I have been looking at lots and lots of photos lately – mostly of my mother-in-law, Ella Mabel Corke. Her recent death at 99 – almost 100 – prompted a sifting of hundreds of photos. Ella’s family always seemed to have a camera at the ready, so her long, full life is well documented pictorially. I found myself studying two particular photos closely.
The first, from 1927, shows Ella with her beloved father, Marvin Ray Clark, standing in front of his real estate and insurance business in Richmond Hill (Queens), New York. Twelve-year-old Ella, wearing a drop-waist dress and patterned knee socks, was already taking dance lessons – and it looks like she’s standing in first position. Her 46-year-old widowed father is wearing a suit, boater, and round spectacles.
But in addition to their 1920s attire, we see 1920s-era automobiles – perhaps Model T Fords? – parked along the street. I find myself fascinated by the signage in the window, advertising a single-family home for $5,750 with only $500 down. These details make me conjecture: Had Ella had been given the rare treat of going to work with her dad? Was one of the cars their own, and were they going to drive off and visit one of the properties Marvin was selling – or perhaps drop Ella at dance class?
In the second photo, from four years later, Ella is standing on a corner, smiling demurely, wearing a dress, anklets, and slightly high heels. Her hair has a wave. We also see part of a store and a long string of cars, with perhaps a Model A in the near background. The ads on the storefront signal a drug store, selling hairnets and seltzer – and, as you can tell from the logo under the window, Breyer’s ice cream. The small white circle to the right of the Breyer’s ad has the Bell Telephone symbol: the store had a public telephone.
Perhaps Ella had been to the store to buy a hairnet; as a dancer, she would have needed one for a ballet bun. Or maybe she had used the public phone to call her older brother Ray to pick her up. Or at age 15 or 16, might she have gone for an ice cream soda with a date? If so, was her beau the photographer?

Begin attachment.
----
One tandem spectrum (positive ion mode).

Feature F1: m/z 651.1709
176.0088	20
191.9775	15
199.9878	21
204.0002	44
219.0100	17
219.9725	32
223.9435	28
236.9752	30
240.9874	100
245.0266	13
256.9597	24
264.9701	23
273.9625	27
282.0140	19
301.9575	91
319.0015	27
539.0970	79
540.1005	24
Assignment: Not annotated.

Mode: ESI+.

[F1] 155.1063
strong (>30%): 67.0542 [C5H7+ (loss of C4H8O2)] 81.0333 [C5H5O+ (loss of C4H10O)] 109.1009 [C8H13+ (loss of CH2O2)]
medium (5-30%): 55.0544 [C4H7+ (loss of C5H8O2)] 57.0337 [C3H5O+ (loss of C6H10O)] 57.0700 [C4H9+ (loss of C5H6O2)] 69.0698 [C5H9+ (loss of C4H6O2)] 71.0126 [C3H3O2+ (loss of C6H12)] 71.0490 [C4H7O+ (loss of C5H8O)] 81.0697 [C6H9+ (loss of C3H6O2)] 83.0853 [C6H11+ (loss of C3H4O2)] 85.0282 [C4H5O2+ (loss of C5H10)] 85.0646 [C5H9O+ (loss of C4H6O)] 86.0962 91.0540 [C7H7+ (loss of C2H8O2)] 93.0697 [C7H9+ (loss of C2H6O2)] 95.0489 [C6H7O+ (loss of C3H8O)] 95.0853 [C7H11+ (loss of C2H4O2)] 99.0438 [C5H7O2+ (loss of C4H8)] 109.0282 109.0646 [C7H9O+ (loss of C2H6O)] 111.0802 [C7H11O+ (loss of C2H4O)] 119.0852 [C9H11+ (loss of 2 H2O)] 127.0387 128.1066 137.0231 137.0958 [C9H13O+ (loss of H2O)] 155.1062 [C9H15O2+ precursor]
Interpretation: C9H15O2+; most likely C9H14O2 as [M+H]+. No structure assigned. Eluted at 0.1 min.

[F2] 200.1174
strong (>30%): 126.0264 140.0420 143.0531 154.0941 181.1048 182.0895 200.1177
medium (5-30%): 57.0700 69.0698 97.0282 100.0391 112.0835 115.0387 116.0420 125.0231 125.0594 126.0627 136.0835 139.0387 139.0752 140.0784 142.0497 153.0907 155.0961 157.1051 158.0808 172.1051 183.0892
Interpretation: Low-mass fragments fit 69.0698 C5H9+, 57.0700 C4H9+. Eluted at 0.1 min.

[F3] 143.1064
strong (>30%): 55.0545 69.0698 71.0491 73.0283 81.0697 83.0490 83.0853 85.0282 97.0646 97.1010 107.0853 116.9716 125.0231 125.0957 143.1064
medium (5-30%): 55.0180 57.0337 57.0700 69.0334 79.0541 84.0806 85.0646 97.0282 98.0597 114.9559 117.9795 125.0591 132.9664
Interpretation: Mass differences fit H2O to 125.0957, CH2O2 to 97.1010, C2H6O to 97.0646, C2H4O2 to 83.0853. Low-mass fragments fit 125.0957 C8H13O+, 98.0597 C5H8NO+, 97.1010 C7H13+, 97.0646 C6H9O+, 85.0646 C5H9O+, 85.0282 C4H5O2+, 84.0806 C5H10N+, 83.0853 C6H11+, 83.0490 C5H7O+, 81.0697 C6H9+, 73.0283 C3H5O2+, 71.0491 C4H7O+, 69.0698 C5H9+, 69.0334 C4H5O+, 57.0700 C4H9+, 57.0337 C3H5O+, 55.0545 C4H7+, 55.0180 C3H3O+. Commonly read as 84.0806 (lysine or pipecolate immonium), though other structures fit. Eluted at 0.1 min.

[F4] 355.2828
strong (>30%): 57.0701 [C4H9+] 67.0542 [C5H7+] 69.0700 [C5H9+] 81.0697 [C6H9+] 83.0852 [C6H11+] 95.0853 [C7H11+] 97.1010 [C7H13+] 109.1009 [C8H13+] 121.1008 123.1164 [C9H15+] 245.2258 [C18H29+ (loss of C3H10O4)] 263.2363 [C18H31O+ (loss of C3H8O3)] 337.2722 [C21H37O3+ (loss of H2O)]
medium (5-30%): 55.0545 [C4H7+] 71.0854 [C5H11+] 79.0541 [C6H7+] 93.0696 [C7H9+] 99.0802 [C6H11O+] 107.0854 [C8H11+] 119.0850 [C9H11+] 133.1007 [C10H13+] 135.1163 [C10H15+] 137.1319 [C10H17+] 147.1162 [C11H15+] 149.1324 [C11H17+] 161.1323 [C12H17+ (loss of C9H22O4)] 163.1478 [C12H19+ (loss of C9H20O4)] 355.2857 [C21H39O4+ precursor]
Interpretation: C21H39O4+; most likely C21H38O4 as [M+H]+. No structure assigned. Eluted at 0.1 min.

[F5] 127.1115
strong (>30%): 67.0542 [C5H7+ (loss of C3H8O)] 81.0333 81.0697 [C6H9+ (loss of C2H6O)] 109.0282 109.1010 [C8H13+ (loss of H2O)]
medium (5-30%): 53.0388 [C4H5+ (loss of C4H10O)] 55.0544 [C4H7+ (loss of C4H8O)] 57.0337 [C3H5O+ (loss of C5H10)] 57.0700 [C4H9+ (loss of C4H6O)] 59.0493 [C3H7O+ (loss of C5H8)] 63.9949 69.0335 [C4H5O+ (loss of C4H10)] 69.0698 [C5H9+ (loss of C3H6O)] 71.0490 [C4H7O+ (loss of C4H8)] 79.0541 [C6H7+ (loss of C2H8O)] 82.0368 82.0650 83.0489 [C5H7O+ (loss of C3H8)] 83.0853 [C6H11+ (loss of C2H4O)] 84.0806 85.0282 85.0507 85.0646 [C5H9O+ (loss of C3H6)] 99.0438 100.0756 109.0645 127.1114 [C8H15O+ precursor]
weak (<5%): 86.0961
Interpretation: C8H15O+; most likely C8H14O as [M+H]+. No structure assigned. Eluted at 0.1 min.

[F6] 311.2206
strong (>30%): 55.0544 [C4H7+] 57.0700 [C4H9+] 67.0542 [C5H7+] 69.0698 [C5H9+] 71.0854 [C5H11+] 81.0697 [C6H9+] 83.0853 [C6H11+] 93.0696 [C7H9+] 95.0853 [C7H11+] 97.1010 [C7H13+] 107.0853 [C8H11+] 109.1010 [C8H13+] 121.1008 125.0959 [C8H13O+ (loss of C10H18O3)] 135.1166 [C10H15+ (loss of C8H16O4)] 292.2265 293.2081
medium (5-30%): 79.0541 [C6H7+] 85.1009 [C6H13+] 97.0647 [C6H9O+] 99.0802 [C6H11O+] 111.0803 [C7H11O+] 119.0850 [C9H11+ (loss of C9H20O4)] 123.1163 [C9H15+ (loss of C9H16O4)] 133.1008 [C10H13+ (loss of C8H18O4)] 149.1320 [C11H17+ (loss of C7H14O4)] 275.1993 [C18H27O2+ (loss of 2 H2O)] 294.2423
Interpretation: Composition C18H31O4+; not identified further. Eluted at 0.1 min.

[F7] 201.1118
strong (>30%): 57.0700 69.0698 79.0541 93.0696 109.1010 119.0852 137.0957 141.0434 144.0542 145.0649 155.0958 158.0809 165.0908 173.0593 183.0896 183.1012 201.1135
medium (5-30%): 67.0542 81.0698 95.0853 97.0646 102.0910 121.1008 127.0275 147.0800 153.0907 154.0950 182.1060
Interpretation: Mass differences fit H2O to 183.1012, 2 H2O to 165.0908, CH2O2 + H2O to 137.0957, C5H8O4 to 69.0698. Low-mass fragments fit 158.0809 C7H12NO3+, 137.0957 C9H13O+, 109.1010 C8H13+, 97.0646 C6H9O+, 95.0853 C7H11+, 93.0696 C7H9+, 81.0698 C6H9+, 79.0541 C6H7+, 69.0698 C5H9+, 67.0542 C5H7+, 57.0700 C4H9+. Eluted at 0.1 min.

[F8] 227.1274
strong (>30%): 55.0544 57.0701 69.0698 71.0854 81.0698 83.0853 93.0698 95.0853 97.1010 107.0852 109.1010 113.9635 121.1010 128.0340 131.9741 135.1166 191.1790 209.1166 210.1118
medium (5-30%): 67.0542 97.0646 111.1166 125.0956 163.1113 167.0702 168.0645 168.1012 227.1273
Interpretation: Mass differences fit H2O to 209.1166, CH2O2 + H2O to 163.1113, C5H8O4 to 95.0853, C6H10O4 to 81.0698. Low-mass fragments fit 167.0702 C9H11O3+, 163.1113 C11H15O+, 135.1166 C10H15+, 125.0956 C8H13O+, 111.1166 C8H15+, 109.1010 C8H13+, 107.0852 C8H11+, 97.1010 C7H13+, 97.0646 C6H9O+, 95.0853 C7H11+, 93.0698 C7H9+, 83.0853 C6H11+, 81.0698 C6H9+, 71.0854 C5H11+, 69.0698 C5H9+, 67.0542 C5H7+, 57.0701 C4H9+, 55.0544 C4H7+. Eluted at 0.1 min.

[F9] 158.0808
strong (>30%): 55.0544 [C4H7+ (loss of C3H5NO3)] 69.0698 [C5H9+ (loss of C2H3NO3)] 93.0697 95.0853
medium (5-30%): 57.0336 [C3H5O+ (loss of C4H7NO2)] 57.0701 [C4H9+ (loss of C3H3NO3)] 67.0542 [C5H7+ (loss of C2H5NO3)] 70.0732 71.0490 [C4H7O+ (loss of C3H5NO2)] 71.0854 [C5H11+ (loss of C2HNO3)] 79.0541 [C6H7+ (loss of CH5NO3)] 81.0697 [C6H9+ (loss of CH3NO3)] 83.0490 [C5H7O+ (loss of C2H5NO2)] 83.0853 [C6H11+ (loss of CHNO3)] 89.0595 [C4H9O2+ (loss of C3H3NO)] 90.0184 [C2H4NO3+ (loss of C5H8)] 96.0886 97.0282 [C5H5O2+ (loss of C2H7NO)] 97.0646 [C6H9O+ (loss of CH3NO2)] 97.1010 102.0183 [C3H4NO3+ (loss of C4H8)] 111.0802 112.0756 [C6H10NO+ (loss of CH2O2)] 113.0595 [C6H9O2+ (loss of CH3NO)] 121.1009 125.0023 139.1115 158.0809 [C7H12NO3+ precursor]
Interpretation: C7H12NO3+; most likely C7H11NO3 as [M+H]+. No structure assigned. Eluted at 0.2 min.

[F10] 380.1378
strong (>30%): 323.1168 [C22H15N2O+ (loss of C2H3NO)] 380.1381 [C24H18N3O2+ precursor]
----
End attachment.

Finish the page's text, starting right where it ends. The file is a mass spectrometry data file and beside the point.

When I look at family photos now, I find myself turning more and more to photos like these, rather than to close-ups and portraits. Rich with detail, they draw you much more deeply into the person’s life, and into a particular time and place. It makes me wonder which photos of my own family will yield such detail to viewers of the future.
For another approach to this question, read Jean Powers's post here.
About Penny Stratton
A veteran of the book publishing industry, Penny Stratton retired as NEHGS Publishing Director in June 2016; she continues to consult with the Society on publications projects. Among the more than 65 titles she managed at NEHGS are The Great Migration Directory, Elements of Genealogical Analysis, Genealogist’s Handbook for New England Research, and the award-winning Descendants of Judge John Lowell of Newburyport, Massachusetts. She has written for American Ancestors magazine and is a regular poster on Vita Brevis. With Henry B. Hoff, Penny is coauthor of Guide to Genealogical Writing: How to Write and Publish Your Family History; she is also the author of several Portable Genealogists on writing and publishing topics.View all posts by Penny Stratton →